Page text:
The question of the place of the refrigerator is not a scientific question. It is an issue of taste and instinct. Refrigerators, being elephantine appliances that I despise with every fiber in my being, can’t account for why people purchase so much food. And yet these mammoth boxes grow bigger and bigger, and it is not an insult to one’s aesthetic sense to say so. If the refrigerator can be said to be the cornerstone of any kitchen, then it would be difficult indeed to top the disgust I feel every time I enter my own kitchen and make a roast beef sandwich.
There is a certain orthodoxy to these midnight pilgrimages, the tedious rumbling of the stomach that promises indigestion after a meal, these strenuous efforts to keep me alive through ignoble viands while applying my poison pen for a Tanenhaus assignment or declaring my appreciation for any and all assfucking memoirs. Again, I refer not to the refrigerator alone, but the general notion that one must keep up a kitchen. Why am I compelled to keep the kitchen stocked rather than order takeout? There is a malicious havoc when contemplating these trusted routines and realizing that my expansive home possesses a room for the preparation of food, with its cabinets which must be filled with cans that I may never use and its drawers filled with limitless kitchen gadgets and Emeril-manufactured pans. My kitchen then is a document which reveals my own bitter impulses. I cannot find a way to transmute this room into a source of joy. I stopped feeling euphoria when I turned thirty.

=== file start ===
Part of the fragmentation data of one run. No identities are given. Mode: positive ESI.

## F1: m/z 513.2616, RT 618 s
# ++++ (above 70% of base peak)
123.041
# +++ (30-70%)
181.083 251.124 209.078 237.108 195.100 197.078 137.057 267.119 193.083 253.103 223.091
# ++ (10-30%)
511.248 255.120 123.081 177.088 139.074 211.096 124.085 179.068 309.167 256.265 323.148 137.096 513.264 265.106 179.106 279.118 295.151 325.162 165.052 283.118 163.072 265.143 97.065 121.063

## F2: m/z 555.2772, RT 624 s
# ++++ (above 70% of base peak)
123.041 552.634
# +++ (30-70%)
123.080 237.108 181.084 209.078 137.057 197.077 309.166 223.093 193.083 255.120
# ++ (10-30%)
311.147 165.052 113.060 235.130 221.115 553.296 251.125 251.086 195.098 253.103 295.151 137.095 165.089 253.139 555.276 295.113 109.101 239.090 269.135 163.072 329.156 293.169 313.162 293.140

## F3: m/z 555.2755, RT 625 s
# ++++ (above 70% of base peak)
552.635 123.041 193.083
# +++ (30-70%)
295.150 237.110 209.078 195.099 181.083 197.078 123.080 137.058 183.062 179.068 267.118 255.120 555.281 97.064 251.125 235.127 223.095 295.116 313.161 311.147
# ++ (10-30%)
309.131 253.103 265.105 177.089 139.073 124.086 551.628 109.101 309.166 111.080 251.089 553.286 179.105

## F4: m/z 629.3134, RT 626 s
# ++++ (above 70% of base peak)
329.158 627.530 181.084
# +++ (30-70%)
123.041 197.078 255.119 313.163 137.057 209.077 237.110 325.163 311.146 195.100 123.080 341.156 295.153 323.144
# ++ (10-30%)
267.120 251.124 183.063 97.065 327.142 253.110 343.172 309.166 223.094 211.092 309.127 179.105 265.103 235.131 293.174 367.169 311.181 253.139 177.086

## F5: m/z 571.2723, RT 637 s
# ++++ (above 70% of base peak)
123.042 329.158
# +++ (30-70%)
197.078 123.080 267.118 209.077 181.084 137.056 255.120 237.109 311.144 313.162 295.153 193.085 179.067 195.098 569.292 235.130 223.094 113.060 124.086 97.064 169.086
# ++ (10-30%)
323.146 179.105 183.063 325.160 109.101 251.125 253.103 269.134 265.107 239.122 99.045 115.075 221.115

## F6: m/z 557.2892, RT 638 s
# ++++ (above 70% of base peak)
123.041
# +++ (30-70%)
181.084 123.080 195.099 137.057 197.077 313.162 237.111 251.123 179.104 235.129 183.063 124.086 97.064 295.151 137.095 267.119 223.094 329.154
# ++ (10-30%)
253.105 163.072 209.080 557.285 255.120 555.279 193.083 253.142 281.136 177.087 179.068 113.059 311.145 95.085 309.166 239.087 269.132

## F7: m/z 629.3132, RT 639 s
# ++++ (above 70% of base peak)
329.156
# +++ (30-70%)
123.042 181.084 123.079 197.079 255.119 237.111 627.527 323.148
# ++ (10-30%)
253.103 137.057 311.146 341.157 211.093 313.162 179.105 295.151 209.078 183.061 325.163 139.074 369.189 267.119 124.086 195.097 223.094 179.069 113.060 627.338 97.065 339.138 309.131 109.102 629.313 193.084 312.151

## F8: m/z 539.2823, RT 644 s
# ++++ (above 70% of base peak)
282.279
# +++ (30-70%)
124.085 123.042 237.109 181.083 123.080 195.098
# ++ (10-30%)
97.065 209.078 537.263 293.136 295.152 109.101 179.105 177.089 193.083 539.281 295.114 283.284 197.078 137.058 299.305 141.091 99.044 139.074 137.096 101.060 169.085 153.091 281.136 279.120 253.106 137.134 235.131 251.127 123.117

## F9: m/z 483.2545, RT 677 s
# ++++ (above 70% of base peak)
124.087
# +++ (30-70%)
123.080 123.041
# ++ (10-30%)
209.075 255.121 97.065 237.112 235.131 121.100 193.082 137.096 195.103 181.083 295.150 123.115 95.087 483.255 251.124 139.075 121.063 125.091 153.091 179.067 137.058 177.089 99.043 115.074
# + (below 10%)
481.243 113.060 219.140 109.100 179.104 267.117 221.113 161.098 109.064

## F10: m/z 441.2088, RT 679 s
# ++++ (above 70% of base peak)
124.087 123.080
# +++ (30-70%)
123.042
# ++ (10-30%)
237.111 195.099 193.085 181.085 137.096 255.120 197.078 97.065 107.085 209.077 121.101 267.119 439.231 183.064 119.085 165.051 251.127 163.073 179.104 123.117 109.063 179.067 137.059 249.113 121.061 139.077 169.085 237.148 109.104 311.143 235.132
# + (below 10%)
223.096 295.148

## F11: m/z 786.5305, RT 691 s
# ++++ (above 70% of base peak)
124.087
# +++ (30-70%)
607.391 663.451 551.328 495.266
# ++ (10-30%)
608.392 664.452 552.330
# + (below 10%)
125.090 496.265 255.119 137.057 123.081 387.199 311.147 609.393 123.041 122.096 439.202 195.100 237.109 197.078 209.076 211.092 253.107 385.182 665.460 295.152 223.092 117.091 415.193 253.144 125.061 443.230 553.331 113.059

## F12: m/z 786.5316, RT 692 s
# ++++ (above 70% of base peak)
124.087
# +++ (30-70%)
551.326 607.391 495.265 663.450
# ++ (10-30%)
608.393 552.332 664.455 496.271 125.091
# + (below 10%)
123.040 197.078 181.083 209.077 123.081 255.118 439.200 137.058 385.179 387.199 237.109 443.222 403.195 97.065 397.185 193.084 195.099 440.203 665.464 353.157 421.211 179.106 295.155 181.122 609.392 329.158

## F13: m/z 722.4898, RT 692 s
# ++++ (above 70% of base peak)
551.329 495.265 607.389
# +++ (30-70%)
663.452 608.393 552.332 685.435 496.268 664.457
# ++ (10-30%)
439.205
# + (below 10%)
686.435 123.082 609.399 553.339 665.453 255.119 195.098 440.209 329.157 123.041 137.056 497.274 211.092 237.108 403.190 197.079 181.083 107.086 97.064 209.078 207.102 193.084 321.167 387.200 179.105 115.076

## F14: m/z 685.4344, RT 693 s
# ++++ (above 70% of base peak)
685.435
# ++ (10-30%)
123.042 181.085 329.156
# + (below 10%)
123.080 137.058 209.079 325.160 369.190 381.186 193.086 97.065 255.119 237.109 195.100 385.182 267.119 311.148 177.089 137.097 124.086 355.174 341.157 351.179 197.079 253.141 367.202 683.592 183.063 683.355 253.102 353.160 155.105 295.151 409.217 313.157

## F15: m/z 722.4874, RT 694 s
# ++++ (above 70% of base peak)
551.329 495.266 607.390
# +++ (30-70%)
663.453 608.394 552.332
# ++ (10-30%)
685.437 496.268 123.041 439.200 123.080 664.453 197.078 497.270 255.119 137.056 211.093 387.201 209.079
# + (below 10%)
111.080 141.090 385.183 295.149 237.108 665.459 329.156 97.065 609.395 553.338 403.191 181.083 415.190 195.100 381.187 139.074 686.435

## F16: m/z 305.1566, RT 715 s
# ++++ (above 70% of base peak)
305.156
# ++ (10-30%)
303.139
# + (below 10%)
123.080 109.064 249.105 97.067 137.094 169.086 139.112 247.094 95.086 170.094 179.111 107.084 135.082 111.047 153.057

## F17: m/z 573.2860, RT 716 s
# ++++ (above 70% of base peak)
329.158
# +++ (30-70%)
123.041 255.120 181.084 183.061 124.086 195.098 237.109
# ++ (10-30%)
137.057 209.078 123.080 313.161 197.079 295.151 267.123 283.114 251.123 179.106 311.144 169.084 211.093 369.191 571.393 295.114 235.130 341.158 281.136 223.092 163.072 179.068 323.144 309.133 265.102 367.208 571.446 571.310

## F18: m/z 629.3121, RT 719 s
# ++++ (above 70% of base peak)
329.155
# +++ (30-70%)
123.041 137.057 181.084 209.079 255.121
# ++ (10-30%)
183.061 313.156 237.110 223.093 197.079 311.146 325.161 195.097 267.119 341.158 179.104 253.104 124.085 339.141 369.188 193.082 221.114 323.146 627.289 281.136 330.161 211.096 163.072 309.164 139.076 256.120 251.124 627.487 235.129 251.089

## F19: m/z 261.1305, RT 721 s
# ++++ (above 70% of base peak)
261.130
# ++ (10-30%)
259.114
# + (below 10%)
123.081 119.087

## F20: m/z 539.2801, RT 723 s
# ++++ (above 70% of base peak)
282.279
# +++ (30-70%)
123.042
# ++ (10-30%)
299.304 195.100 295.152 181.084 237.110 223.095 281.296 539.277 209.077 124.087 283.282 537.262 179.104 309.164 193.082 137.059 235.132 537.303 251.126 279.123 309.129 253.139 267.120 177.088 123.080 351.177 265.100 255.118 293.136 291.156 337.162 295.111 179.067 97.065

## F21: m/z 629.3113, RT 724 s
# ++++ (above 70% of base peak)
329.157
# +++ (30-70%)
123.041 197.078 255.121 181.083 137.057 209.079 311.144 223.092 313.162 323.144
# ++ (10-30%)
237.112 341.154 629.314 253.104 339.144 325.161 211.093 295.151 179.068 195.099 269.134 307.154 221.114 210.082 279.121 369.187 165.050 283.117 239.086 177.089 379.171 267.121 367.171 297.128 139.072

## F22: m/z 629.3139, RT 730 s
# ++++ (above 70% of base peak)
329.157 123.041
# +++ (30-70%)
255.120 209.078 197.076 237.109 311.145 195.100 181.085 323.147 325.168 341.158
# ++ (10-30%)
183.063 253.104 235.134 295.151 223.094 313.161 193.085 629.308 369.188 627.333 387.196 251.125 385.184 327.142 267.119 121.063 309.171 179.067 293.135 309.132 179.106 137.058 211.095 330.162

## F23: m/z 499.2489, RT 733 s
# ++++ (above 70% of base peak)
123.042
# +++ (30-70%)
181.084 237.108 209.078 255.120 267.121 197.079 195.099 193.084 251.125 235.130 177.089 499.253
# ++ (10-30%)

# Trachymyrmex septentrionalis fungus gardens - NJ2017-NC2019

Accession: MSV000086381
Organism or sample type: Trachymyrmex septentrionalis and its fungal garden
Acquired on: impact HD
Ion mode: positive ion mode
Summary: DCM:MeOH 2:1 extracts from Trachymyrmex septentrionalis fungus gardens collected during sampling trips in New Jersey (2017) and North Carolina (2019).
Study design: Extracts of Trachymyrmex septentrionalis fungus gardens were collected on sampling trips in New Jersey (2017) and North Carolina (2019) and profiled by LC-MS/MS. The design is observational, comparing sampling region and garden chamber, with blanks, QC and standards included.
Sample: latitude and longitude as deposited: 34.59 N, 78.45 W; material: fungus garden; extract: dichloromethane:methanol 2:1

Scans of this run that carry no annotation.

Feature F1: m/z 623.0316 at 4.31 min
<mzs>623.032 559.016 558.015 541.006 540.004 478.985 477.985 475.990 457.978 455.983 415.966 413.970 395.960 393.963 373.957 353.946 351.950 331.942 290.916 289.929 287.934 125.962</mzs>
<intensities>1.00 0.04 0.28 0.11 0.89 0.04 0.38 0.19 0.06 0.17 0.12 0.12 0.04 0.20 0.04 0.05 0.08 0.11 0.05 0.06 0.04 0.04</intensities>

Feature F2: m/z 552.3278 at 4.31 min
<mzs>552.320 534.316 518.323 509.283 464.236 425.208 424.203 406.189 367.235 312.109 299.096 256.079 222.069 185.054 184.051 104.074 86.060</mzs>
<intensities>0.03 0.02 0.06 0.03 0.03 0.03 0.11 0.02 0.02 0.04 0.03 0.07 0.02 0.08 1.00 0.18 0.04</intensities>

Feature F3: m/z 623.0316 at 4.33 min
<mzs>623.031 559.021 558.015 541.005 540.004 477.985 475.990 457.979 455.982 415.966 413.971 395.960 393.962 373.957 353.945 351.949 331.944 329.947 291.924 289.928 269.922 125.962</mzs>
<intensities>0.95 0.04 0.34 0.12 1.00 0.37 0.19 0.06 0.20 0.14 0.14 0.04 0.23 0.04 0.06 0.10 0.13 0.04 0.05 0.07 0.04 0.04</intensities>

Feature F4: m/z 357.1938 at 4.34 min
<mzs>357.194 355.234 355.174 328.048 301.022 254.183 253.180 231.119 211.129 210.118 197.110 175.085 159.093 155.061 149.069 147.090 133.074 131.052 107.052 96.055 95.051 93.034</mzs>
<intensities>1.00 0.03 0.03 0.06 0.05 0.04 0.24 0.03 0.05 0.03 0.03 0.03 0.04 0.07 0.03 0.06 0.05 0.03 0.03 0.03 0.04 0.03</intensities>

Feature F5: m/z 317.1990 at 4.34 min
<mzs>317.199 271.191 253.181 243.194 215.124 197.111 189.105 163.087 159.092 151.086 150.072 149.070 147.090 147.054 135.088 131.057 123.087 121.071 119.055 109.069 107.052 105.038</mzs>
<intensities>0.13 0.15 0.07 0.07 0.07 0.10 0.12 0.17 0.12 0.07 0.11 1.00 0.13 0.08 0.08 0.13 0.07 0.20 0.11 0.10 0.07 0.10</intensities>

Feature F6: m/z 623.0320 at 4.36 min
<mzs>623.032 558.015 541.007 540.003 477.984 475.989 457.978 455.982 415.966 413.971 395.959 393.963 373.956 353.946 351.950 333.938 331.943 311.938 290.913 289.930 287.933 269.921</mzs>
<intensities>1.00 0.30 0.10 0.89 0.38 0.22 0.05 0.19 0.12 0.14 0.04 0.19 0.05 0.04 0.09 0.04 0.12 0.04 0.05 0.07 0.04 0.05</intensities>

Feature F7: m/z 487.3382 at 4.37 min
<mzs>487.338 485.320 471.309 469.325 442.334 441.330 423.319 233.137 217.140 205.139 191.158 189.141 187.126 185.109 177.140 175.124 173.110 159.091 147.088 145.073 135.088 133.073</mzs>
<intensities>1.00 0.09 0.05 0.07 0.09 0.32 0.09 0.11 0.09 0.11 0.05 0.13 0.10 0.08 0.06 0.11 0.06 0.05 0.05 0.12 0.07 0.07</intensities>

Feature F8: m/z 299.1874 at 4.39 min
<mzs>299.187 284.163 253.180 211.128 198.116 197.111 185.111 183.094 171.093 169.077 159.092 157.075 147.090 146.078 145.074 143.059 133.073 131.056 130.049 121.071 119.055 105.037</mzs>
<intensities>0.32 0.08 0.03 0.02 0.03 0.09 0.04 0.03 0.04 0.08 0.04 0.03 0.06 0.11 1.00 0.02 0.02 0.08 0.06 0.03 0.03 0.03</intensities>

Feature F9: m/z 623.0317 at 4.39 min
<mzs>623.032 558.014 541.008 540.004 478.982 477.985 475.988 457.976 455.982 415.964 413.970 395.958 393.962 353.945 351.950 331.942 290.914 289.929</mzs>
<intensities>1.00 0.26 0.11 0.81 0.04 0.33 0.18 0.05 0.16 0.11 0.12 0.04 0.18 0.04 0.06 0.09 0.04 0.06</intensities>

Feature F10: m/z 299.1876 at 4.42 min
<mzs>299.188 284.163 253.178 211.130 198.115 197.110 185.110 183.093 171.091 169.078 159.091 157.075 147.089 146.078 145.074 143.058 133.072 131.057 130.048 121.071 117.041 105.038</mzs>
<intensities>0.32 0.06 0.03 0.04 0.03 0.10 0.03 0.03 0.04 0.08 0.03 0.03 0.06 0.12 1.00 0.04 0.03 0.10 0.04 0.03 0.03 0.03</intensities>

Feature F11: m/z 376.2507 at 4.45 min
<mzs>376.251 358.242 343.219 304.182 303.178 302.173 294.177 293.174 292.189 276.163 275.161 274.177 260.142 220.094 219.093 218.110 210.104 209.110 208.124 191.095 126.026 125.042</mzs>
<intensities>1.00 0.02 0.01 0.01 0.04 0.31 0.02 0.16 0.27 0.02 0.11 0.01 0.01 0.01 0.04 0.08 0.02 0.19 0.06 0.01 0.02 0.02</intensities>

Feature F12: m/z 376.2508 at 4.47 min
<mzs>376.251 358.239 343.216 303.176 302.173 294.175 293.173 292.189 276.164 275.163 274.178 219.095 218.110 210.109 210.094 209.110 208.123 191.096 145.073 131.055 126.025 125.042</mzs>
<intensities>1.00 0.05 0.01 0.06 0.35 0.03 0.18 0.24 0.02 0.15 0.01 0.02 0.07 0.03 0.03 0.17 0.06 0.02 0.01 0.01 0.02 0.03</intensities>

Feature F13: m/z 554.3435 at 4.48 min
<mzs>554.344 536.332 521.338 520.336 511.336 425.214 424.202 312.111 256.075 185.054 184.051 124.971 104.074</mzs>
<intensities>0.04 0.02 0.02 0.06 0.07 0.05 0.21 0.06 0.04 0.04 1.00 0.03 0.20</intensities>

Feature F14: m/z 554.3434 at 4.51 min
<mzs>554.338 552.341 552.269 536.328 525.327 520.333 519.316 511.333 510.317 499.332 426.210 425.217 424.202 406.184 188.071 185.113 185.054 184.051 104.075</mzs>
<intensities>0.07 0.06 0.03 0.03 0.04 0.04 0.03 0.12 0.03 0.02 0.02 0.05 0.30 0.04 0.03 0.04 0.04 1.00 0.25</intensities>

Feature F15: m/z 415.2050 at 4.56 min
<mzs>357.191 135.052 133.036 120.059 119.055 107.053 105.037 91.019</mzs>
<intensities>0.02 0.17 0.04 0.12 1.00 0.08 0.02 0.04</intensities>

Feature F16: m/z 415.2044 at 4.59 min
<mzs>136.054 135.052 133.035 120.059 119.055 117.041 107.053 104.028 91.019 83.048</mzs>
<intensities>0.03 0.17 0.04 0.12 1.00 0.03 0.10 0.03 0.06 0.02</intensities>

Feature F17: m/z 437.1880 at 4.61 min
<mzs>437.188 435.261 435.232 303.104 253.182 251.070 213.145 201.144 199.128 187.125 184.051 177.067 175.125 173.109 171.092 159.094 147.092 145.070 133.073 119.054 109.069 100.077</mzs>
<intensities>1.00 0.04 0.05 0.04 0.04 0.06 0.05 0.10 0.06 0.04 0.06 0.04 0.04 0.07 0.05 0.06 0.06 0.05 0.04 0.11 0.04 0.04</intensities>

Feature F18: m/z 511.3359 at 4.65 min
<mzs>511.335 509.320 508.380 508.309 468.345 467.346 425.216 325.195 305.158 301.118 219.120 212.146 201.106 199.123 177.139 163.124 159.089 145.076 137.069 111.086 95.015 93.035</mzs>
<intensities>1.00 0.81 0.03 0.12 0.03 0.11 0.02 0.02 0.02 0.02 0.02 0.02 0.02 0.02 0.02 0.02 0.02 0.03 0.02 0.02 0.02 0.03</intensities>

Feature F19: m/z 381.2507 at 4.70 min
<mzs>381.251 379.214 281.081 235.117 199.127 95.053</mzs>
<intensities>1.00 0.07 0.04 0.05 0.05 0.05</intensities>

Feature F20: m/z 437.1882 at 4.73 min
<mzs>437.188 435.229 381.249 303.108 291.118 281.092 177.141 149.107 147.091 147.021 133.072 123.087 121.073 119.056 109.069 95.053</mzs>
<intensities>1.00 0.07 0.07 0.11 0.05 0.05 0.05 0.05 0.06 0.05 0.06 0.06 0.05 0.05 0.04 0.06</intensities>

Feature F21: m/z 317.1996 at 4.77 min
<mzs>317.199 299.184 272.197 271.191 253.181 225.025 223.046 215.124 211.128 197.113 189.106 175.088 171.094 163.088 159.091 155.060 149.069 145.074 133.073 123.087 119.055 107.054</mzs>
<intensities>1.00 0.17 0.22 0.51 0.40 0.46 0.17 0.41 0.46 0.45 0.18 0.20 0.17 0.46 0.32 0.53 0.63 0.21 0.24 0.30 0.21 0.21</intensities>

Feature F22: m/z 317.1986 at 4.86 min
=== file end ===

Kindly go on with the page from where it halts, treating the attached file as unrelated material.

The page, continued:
The kitchen flatters itself that it is some kind of second-string dining room. And for those ignoble apartment dwellers in the Bronx, I suppose it is. The kitchen theatens to subsume my attention and does not absolve itself. Its cabinets demand that I stock it with limitless cans and its drawers expect me to fill them with flatware. I believe it was Aristotle who once said, “If things do not turn out as we wish, we should wish for them as they turn out.” I have been wishing my kitchen into some kind of resolution for many years and it still does not prove pliant or complaisant.
If my kitchen could be styled a corporeal entity, I would want to sodomize it. I would want to snap its head back and pull its hanks of hair hard with my hands. I’d want the kitchen to be my bitch. I would want to apply painful clamps to its nipples and hear my kitchen scream, “Leon, my master! Please! Please! Please don’t stop!” My kitchen is such a disreputable millieu that I wouldn’t even give it a safe word.
What this shallow and self-congratulatory room establishes most conclusively is that there are many architetural hymens to be borken.
© 2006, Edward Champion. All rights reserved.